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Trade War Impact On Consumer Prices, Stocks & Global Economy

This article was originally published on UPFINA.

The post Trade War Impact On Consumer Prices, Stocks & Global Economy appeared first on UPFINA – Pursuit of Truth in Finance & Economics.

Heading into May, the trade talks appeared to be headed in a
positive direction, albeit very slowly. We’re hesitant to trust politicians/officials
when they discuss major dealings because history has shown us more often than
not politicians kick the can down the road rather than getting anything done.
In America, politicians face elections every 2-6 years which makes tough votes and
decisions not in their best interest.

This healthy skepticism of an all-encompassing trade deal with China being done in the near term was accurate as according to President Trump, Chinese leaders now want to renegotiate part of the deal that was agreed upon. America’s goal had been to strike a deal with China that could be enforced.

Trade Talks Turn South

America is having a difficult time agreeing with China to standards on intellectual property rights and potentially lower its trade surplus with America. In April, China’s trade surplus with America was larger than its total surplus, meaning it had a deficit with the rest of the world. Specifically, China’s total trade surplus was $13.84 billion; it was $21.01 billion with America. Total exports fell 2.7% and imports rose 3.6%.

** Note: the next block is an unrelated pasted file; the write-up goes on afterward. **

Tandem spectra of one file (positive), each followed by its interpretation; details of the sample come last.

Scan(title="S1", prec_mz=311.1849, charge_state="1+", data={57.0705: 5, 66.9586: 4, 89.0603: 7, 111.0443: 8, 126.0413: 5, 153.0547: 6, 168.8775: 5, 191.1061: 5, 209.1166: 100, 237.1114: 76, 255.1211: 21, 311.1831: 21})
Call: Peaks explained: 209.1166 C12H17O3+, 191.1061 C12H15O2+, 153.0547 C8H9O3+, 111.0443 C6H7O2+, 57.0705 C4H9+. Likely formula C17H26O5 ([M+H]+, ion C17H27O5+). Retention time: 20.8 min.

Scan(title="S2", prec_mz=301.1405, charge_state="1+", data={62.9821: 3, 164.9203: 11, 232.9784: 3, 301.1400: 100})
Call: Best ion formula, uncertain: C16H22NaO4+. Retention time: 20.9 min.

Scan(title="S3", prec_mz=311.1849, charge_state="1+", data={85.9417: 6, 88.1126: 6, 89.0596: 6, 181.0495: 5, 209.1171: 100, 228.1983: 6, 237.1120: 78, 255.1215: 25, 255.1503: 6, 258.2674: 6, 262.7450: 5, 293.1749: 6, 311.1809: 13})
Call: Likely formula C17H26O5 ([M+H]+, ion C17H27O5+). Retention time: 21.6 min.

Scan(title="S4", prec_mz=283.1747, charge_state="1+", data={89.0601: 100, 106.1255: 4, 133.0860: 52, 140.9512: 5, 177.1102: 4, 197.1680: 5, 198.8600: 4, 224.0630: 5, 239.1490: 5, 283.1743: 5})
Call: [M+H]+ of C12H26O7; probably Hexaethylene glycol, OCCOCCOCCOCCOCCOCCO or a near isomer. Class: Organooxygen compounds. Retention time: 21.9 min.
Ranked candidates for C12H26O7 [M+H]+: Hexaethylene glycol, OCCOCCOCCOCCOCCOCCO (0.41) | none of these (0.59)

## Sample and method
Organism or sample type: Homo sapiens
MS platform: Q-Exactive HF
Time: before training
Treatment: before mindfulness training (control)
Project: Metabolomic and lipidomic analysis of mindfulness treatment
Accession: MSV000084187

Recent Market Decline

It’s fair to be skeptical of the reasons the media gives you as to why stocks moved. In this case, the stock market was overbought and there have been a few negative economic reports recently such as the ISM PMIs. Hiring in the JOLTS report also fell 0.6% monthly in March. You can look at which stocks declined to determine if the sell off is trade related. We like to look at the Dow versus the Russell 2000, the semiconductors, and stocks like Emerson Electric to determine trade’s effect on the market. You can also use soybean prices which are a key export from America to China.

On May 5th, Trump tweeted that America would be raising the tax rate on $200 billion worth of Chinese goods from 10% to 25%. This occurred on Friday the 10th. He also threatened to tax an additional $325 billion worth of Chinese exports at a 25% rate. One nuance, is the tariffs go into effect when goods reach America. Anything that left China already won’t be taxed at the new rate. It takes 21 days for ships to go from China to America. With the direction these negotiations are headed in, there may not be a deal within that timeframe. China already plans to negatively react to these new tariffs according to some news stories.

Since the close on May 3rd, the Dow is down about 2.6% and the Russell 2000 is down 2.7%. That doesn’t indicate trade weakness. We used this metric because the Dow contains international industrials affected by trade and the Russell 2000 contains small caps, which aren’t as affected by trade. The SOXX semiconductor ETF signals trade is an issue as it is down 5.92%. That’s much worse than the S&P 500’s decline of 2.5%. Emerson stock also signals trade is an issue as it fell 6%.